My partner separated from his wife three years ago. It was an acrimonious split and he was very much held accountable for the demise of the marriage. He has two teenage daughters who live with their mother. He is a loving father and would really like to spend more time with his children. However, there is no arrangement in place for regular contact, his wife does little to facilitate access and he is left hoping they will respond to his texts, which they often don’t.
Inevitably, I’m left feeling partly responsible for this situation, which I find heartbreaking and frustrating. I don’t live with my partner. I had hoped this would enable him to maintain relationships with his daughters more easily, but it simply isn’t happening. He had started divorce proceedings, but his wife refused to sign anything or attend mediation.
She has recently got a very high-paying job, but my partner still gives her well over the recommended Child Support Agency guidelines in financial support for the two daughters, one of whom is about to leave for university. He could go through the courts, but that is expensive and may damage relationships even further. I don’t know how to help him and sometimes I don’t know how to help myself. I just wish some of these issues could be resolved.
T, via email
Things can be resolved, but it’s going to take some work on the part of your partner and his wife.
I spoke to Katherine Rayden, a partner at Rayden, solicitors and family law specialists, not because I think legal intervention is necessary yet – although it may be helpful later – but because sometimes in the murky waters of a post-separation relationship, it can help to know where the parameters lie.
“When a [married] couple split up,” explains Rayden, “they will often consider that one person was to blame. In this country, we have a fault-based divorce system which encourages this perception but this view should not have any weight in relation to the financial matters or the children. The last resort would be for your partner to make an application to the court. This is rightly considered to be the last resort but is nevertheless an option that should be used if necessary. A formal solicitor’s letter should encourage a dialogue between the parents, and the mother can explain why the children are having so little contact with their father.”
You see, it has not been officially decided that the children should live with their mother, either solely or for what length of time. Only a court can decide that and make it legally binding (and even then it can be reassessed after a period of time, or when it’s no longer in a child’s best interest). What usually happens, as Rayden explained to me, is that a couple will decide between them what works best.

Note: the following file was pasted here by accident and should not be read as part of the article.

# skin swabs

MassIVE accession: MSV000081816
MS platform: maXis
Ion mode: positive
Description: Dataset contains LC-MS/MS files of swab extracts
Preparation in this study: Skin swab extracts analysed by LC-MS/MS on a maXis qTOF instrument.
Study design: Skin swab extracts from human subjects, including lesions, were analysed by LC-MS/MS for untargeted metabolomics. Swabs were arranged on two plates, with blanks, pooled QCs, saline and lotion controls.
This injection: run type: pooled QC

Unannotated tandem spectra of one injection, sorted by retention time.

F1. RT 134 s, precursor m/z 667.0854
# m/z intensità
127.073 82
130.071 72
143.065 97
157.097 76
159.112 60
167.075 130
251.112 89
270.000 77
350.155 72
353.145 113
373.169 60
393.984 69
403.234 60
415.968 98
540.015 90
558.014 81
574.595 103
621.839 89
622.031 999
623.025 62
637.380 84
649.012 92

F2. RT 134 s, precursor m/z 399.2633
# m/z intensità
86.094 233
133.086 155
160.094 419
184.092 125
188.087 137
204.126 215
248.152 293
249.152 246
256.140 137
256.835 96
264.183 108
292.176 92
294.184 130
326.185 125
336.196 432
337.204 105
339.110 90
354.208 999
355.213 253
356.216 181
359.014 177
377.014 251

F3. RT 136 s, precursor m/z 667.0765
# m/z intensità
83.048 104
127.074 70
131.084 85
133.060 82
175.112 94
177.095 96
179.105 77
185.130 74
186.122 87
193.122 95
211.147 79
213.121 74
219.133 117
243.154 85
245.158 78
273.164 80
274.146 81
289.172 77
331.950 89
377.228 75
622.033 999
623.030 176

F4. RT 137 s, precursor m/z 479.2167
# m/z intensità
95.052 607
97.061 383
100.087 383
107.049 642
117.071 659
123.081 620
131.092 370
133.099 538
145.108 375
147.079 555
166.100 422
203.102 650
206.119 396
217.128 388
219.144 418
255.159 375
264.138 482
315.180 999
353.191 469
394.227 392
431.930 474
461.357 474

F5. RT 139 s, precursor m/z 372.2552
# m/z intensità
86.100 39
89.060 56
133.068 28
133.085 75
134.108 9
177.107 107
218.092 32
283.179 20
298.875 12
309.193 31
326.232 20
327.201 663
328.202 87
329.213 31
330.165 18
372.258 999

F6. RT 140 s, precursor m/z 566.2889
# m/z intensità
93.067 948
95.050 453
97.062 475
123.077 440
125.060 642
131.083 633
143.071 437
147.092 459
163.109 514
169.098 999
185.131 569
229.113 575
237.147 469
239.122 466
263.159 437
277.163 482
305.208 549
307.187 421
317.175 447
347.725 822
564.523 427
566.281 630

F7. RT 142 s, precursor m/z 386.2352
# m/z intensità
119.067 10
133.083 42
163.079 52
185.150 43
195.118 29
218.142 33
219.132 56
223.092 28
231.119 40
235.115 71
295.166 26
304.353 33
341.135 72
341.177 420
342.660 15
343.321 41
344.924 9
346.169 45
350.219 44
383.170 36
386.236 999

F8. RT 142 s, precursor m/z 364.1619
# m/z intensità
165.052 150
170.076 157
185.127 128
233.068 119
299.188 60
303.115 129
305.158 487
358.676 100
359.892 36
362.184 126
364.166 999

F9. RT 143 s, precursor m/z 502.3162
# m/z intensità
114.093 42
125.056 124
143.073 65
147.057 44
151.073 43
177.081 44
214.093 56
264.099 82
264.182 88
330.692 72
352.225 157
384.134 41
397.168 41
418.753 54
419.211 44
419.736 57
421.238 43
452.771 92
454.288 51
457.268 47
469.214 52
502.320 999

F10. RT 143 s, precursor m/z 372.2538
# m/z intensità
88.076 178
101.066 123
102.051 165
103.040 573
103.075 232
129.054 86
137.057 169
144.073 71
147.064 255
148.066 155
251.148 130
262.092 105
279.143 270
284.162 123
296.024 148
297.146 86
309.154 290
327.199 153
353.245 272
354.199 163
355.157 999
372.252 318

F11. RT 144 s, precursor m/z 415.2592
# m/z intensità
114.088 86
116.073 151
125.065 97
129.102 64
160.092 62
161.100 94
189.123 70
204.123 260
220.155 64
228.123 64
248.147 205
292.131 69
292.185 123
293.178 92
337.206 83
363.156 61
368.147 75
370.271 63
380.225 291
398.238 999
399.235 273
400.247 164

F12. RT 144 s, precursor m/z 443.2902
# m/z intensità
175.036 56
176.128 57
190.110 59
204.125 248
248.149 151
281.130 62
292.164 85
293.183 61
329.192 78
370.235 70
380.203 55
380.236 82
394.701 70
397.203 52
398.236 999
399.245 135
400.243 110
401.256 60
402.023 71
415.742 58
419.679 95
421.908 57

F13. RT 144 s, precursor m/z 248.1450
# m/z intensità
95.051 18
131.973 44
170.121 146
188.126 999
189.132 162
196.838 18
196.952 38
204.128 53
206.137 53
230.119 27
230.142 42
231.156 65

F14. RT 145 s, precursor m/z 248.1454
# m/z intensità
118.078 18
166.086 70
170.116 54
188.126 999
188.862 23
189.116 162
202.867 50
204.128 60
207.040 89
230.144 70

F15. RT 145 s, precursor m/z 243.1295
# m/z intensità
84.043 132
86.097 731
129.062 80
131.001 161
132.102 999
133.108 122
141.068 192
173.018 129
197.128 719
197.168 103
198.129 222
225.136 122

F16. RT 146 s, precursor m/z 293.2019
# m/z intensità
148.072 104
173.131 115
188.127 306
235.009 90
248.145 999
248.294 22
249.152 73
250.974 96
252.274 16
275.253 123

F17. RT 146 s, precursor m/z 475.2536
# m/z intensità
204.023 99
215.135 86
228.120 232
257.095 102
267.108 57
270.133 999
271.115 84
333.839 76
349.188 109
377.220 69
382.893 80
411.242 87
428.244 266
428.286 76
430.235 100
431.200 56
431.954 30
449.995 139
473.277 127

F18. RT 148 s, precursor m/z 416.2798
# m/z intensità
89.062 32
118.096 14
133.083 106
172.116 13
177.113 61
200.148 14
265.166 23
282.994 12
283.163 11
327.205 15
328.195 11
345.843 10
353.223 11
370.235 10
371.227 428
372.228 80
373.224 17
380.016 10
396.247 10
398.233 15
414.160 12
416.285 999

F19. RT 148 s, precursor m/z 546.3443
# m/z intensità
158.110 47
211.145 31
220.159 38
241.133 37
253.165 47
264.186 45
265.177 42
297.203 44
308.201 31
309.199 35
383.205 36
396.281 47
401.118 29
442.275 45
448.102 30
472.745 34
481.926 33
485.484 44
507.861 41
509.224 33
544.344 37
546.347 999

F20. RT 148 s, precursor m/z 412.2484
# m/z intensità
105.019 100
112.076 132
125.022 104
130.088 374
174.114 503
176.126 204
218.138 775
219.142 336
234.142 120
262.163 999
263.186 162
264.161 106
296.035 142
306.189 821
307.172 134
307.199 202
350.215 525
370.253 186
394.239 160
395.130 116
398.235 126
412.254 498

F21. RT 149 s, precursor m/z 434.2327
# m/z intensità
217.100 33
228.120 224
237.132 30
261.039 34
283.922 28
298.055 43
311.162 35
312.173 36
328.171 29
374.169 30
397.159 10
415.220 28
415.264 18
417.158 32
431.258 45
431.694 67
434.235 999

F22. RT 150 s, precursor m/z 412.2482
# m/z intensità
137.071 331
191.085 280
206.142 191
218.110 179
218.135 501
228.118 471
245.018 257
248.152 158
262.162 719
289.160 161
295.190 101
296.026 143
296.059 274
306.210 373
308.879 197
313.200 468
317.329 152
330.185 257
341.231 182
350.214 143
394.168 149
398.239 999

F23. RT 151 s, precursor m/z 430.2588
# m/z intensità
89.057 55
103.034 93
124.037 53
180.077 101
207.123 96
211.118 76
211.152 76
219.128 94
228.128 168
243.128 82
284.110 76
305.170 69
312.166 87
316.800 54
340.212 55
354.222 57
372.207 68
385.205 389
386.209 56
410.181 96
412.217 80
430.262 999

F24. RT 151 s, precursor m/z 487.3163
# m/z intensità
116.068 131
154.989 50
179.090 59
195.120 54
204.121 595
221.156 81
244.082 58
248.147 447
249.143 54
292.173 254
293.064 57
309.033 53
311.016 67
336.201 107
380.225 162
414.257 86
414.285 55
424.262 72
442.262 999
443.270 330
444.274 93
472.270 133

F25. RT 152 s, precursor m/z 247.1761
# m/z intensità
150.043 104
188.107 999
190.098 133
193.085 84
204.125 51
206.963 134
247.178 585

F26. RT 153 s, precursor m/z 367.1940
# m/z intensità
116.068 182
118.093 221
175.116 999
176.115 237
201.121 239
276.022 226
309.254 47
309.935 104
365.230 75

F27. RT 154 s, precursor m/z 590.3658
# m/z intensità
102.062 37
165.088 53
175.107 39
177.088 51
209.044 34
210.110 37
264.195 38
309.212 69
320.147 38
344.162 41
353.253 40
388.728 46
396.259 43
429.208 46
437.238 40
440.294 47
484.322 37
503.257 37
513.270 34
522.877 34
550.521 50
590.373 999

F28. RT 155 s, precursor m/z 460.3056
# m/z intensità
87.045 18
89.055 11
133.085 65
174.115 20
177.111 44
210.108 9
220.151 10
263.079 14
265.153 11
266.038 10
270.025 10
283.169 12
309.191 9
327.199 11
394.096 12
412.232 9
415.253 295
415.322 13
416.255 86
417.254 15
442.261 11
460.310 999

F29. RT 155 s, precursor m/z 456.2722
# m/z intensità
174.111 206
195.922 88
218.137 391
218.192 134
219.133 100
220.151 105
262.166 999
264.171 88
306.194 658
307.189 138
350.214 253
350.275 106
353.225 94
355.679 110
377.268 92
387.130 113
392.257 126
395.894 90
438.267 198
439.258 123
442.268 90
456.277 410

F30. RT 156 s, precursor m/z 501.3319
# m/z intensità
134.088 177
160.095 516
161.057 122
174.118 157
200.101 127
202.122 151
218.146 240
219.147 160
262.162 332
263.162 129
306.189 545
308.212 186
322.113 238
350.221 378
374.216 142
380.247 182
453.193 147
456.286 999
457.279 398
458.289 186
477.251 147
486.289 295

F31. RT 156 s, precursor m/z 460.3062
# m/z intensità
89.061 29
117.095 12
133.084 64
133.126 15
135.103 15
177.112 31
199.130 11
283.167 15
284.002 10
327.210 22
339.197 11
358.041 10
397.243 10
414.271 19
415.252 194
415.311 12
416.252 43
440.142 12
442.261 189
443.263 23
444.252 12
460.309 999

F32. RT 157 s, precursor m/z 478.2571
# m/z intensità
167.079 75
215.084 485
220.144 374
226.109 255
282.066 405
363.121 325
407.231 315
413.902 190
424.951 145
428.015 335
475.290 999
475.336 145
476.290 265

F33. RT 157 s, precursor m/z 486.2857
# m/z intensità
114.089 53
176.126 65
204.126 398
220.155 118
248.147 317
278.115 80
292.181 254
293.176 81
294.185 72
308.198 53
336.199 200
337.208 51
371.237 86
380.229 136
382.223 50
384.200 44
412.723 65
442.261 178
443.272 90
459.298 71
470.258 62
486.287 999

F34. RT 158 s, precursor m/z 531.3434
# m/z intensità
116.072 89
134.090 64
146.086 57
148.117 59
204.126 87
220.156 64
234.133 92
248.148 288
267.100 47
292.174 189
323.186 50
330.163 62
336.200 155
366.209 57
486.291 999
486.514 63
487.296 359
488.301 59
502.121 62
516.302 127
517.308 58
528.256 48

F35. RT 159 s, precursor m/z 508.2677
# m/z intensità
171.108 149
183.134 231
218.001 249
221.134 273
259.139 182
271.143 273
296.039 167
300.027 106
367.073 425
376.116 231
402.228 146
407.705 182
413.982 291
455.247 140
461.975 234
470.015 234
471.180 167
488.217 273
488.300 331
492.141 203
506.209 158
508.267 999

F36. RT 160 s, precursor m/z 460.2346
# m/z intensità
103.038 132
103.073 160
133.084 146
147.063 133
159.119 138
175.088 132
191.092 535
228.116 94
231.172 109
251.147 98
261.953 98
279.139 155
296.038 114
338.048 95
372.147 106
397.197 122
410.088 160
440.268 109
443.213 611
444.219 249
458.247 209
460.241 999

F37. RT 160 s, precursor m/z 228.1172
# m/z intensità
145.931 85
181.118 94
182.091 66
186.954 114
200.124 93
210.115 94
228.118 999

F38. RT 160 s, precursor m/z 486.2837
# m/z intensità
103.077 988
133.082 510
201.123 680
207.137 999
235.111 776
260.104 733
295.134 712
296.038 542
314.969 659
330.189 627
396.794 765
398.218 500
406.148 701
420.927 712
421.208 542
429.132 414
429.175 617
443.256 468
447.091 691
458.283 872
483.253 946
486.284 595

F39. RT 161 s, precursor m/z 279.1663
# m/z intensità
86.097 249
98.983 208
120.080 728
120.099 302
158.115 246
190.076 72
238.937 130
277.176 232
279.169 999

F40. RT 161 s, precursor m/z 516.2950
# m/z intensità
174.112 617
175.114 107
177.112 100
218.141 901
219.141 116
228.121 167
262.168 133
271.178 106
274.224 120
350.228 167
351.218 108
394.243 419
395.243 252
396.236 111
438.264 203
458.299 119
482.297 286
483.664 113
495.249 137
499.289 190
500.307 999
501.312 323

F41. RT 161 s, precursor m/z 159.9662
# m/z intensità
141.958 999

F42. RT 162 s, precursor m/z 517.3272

At some point, your partner and his ex-wife must have a conversation about it. If he wants things to change then he needs to either talk to her or, if that’s not possible, send a solicitor’s letter so that there’s a record of what’s been asked for/said.
If she doesn’t agree, then she has to respond and explain why he can’t see his children X times a week. If they can’t sort it out between themselves or via solicitors, then court is the only other option.
It’s great that your partner is paying towards their upkeep. But I think he needs to do more if he wants to spend time with them rather than just send them texts (important though that direct communication also is). It’s really important for your partner to be seen to “fight” to see his children, even if he doesn’t get as much access to them as he’d like, and even if they appear not to be bothered just now. It may matter to them later.
I think it’s also great that you are so concerned about his relationship with his children, but don’t put your life on hold too much in case his children might come and stay with him or not. All adult relationships come with some baggage but how heavy that baggage becomes depends on how much you want to be in the partnership.
If you want to live with this man, discuss this. I would be wary if at any point he cites the loose ends of his past relationship as the reason he can’t commit to you.
First published in The Guardian Family section on 15 November 2013.